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JK Rowling’s address tweeted by ‘activist actors’ after author ‘spoke up for women’s sex-based rights’

JK Rowling’s address was made public by activists after she “spoke up for women’s sex-based rights”, the author has revealed.

Rowling, 56, said that three “activist actors… took pictures of themselves in front of our house, carefully positioning themselves to ensure that our address was visible”.

The Harry Potter author, who has repeatedly made headlines for her views on transgender rights, claimed the “doxing” occurred on Twitter on 12 November.

Doxing refers to when someone makes another person’s personal information public with potential malicious intent.

She thanked Twitter and the police for their “support and assistance in this matter”.

A Police Scotland spokesperson told Sky News “enquiries are ongoing”.

Meanwhile, all three of the activists’ Twitter profiles appear to have been deleted.

Rowling, who sometimes writes under the pseudonym Robert Galbraith, has repeatedly expressed opinions that would be considered gender-critical, drawing condemnation from some LGBTQ+ groups.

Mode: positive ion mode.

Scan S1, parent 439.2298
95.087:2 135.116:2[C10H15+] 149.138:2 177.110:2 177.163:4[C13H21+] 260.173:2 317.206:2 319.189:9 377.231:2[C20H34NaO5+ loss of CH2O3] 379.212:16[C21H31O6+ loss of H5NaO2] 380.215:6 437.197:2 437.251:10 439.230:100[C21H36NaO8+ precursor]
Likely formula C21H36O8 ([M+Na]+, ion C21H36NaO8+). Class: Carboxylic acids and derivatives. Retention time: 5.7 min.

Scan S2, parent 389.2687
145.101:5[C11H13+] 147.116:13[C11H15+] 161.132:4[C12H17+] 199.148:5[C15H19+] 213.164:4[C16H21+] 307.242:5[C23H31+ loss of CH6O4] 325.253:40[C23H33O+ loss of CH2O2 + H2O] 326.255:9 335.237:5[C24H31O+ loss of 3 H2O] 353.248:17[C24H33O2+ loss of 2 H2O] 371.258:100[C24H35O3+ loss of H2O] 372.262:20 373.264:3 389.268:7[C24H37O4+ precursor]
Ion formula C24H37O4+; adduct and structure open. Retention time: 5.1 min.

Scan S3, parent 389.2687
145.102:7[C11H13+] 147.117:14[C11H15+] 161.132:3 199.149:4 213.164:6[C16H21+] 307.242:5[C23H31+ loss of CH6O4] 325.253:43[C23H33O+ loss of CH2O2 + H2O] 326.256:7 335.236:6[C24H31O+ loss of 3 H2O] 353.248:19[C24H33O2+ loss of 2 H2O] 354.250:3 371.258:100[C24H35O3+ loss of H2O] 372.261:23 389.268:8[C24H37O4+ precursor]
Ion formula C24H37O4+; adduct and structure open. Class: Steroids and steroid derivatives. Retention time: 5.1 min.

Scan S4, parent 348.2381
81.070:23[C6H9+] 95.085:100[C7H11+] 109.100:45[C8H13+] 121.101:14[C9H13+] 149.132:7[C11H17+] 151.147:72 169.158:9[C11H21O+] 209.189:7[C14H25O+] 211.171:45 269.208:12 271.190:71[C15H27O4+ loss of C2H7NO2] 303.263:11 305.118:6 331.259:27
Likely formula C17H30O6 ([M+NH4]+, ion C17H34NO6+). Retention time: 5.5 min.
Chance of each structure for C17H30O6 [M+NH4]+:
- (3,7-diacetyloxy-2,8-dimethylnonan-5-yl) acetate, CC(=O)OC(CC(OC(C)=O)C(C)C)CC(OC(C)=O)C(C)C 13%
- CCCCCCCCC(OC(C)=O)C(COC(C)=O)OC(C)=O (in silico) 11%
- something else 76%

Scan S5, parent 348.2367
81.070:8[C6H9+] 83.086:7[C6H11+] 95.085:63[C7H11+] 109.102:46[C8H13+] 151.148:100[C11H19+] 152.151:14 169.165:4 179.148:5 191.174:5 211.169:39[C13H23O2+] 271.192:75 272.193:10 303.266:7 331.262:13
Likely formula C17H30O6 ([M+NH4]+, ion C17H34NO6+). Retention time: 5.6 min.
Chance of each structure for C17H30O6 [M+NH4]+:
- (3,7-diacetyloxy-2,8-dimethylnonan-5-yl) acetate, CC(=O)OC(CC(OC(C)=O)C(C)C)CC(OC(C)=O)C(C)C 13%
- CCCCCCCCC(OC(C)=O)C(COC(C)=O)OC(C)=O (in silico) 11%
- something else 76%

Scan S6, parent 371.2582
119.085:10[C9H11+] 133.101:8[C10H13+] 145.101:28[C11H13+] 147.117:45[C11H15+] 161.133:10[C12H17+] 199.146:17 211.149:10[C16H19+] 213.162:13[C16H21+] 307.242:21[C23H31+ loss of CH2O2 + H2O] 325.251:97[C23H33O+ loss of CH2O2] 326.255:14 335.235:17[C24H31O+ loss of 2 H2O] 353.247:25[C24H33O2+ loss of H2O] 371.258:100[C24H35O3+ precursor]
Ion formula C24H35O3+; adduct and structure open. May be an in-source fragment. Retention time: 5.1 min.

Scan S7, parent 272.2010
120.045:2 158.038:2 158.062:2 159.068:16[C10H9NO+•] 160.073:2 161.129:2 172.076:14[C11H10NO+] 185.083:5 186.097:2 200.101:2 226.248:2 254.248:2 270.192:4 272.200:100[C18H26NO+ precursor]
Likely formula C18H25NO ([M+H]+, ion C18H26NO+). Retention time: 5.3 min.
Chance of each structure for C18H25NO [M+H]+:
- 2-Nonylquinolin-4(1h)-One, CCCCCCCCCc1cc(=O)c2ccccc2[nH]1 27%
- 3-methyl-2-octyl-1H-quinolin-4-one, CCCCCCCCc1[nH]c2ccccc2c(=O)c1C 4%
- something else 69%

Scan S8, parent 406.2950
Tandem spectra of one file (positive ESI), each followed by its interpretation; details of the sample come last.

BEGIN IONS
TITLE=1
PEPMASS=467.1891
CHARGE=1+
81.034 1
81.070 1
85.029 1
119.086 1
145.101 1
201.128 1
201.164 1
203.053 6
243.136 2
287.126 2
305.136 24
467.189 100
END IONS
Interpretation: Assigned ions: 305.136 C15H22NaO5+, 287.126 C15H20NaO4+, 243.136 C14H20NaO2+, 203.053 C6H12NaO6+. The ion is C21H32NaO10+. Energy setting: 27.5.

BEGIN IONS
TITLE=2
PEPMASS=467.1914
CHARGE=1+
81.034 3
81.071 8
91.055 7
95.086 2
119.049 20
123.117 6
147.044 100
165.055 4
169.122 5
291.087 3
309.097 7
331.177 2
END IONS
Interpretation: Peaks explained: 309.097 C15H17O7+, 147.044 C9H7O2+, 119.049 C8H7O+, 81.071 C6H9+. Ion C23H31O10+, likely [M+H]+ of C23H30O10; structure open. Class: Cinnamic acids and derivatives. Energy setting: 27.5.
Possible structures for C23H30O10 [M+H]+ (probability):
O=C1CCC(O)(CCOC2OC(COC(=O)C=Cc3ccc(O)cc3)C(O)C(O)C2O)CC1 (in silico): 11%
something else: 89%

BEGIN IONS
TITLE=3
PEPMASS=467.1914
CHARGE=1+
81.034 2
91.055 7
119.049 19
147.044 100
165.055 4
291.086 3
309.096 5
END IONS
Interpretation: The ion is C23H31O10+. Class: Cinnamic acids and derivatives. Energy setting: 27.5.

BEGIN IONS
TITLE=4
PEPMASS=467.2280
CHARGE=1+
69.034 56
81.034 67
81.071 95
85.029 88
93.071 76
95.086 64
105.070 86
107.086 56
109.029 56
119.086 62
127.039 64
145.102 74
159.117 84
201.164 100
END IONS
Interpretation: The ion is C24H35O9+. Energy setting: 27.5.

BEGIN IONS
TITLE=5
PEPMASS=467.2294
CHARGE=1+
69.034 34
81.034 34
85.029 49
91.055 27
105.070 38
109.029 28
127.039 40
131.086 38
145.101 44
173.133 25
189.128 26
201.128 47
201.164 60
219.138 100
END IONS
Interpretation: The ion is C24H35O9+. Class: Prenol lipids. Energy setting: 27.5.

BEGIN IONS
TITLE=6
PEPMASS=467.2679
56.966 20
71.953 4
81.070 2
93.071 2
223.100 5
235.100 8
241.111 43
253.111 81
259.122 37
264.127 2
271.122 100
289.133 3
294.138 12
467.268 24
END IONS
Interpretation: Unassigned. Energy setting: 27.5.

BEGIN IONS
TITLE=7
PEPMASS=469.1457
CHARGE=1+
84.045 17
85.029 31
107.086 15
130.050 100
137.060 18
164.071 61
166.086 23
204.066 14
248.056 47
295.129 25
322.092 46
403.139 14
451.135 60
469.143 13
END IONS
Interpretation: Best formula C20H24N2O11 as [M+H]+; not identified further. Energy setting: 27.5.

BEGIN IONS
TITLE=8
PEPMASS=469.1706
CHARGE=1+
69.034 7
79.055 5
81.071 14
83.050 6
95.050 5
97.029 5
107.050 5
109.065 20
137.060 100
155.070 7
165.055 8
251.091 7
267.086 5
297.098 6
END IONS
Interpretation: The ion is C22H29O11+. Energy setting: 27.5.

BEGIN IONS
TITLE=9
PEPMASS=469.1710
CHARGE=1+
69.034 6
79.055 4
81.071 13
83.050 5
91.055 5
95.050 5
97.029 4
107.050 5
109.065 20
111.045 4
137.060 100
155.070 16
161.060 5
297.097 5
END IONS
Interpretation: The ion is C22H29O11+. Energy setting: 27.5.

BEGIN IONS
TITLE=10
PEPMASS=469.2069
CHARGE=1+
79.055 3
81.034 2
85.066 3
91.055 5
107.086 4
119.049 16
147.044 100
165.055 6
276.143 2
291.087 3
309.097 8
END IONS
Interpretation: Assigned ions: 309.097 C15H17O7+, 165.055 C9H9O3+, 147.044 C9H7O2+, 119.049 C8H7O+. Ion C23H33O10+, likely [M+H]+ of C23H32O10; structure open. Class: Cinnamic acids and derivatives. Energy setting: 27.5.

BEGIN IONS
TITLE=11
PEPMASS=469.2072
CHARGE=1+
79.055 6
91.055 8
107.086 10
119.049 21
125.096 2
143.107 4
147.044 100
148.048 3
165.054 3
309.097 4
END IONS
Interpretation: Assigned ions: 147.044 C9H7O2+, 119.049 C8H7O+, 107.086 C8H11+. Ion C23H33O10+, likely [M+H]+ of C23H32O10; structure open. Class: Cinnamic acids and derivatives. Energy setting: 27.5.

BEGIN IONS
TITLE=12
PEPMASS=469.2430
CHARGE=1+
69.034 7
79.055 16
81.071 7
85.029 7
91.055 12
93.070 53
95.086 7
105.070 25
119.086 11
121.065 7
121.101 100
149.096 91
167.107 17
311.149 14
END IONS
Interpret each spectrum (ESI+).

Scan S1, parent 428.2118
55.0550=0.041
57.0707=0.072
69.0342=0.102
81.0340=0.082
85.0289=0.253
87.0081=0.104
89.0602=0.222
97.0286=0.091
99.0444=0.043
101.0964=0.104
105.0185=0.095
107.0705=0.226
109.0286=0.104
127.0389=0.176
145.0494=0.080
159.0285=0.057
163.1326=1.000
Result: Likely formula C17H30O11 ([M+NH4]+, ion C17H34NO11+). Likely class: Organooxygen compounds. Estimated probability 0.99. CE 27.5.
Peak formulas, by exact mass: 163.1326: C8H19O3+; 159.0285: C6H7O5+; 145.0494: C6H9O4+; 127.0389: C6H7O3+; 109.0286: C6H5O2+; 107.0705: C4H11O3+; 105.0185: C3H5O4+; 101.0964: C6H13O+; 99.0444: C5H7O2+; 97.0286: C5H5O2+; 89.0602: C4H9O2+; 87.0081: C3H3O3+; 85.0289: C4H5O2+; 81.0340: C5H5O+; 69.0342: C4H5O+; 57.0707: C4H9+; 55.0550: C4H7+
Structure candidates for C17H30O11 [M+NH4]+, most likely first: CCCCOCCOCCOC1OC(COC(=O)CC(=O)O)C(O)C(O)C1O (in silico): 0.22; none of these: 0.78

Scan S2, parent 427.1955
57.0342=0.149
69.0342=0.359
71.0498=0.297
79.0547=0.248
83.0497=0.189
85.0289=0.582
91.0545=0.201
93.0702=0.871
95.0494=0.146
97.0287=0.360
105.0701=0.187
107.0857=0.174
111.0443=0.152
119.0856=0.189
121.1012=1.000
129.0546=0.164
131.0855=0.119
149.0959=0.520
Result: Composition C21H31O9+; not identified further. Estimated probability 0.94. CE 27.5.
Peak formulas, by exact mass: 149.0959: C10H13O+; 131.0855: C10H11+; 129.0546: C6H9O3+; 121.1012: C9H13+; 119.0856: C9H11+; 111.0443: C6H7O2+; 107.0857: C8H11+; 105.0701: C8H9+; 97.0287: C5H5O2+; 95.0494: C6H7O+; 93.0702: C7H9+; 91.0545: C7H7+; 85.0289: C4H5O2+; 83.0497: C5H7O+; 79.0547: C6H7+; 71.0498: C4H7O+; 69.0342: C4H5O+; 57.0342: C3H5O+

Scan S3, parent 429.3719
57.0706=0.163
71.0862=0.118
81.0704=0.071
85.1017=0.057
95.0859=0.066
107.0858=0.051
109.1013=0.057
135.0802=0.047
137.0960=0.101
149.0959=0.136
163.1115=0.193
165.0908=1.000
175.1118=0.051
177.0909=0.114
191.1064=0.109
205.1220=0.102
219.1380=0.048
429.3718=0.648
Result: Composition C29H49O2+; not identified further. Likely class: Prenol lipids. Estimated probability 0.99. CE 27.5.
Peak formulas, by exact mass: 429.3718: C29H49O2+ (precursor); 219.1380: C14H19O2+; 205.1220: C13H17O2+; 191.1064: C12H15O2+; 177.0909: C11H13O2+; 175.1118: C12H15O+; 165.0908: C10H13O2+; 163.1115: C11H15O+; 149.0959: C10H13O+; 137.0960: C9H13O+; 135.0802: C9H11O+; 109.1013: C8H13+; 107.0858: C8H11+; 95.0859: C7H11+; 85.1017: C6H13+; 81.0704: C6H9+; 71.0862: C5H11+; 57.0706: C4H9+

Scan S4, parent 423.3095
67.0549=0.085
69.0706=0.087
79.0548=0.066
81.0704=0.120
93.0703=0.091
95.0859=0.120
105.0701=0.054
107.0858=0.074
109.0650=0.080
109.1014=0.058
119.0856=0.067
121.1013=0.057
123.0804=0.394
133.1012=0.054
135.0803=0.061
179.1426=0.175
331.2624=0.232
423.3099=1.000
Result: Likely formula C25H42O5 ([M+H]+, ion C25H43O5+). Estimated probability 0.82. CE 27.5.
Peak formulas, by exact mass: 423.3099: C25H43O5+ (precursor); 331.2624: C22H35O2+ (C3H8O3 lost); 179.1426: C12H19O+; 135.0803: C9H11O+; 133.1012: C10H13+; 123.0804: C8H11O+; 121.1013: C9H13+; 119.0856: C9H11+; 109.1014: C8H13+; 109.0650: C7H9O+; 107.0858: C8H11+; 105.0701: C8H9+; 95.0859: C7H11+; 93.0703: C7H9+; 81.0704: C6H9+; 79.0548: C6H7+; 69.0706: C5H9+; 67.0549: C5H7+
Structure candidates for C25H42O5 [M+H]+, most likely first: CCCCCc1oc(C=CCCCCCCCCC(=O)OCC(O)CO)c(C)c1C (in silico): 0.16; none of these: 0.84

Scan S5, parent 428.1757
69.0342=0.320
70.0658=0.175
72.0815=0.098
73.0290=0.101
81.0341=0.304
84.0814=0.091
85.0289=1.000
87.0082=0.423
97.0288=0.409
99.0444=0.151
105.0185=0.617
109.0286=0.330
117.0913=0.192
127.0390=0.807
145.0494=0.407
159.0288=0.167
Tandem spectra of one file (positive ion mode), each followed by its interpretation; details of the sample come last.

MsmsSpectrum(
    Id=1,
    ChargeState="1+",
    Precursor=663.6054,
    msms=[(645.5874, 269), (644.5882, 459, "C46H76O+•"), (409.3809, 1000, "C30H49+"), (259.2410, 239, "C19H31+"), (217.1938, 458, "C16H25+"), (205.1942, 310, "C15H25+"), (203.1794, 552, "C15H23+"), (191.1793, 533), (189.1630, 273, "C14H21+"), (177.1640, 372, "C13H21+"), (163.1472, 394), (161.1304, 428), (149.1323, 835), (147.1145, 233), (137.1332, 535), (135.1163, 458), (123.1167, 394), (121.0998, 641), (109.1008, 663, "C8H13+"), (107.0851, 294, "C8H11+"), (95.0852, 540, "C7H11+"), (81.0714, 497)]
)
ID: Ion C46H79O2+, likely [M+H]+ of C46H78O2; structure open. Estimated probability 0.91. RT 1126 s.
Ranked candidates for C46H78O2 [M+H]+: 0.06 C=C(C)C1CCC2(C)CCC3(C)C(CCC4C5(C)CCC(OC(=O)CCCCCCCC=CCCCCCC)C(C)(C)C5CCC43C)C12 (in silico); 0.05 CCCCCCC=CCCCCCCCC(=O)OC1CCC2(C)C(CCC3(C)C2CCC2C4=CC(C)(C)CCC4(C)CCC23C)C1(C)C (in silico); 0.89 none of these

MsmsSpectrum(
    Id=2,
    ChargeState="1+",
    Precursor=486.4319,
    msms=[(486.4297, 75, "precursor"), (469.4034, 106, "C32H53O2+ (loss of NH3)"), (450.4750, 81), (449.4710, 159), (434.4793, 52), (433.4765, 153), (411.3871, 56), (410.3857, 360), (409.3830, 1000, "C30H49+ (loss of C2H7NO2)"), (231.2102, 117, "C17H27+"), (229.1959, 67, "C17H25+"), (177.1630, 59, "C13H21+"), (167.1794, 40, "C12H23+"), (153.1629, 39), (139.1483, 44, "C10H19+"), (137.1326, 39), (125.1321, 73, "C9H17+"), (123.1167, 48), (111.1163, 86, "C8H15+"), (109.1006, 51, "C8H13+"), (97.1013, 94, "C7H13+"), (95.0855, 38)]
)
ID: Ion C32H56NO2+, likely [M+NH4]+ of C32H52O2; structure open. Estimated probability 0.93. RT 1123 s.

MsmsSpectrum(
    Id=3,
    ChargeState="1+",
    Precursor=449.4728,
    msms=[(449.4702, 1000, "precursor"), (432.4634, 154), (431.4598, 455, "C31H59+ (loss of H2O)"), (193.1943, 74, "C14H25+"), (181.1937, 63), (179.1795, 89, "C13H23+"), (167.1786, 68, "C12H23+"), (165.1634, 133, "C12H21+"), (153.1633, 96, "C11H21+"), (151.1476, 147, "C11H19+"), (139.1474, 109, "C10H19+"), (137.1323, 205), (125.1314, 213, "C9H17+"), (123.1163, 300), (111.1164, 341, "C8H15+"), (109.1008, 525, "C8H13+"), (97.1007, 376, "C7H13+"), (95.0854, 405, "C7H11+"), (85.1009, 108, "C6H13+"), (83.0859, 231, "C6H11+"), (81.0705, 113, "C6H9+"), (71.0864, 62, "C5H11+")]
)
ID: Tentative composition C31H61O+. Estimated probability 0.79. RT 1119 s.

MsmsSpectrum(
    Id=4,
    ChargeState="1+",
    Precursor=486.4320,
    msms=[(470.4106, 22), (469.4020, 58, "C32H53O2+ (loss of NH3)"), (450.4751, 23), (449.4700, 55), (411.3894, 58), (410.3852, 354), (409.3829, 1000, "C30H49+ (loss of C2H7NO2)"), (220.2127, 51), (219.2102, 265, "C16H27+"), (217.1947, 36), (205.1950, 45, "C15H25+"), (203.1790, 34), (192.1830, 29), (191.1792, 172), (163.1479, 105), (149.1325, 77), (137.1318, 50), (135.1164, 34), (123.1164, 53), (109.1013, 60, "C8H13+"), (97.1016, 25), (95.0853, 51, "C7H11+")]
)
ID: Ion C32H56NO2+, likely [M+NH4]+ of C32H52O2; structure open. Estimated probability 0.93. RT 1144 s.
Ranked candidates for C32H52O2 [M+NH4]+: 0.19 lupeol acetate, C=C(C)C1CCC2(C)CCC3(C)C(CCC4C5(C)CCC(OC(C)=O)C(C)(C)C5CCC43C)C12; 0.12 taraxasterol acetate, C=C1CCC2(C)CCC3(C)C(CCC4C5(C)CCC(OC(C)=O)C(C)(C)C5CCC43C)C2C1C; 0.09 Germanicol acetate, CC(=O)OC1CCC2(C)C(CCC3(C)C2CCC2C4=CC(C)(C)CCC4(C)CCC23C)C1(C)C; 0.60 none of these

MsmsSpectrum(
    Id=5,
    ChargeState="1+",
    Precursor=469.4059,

Last year, she publicly took issue with the phrase “people who menstruate” instead of women, and published a lengthy blog post about why she felt she needed to talk about transgender rights.

In her Twitter post on Monday, she urged people to delete retweets of the images of her home.

She also posted a long list of women, including Labour MP Rosie Duffield and lawyer Joanna Cherry, who she said have suffered similar “campaigns of intimidation” and being “hounded on social media”.

“They and their families have been put into a state of fear and distress for no other reason than that they refuse to uncritically accept that the socio-political concept of gender identity should replace that of sex,” she posted.

Adding that she has “now received so many death threats I could paper the house with them”, she said she will not “stop speaking out”.

In July, she was threatened with a “pipe bomb in the mailbox”.

She responded: “To be fair, when you can’t get a woman sacked, arrested or dropped by her publisher, and cancelling her only made her book sales go up, there’s really only one place to go.”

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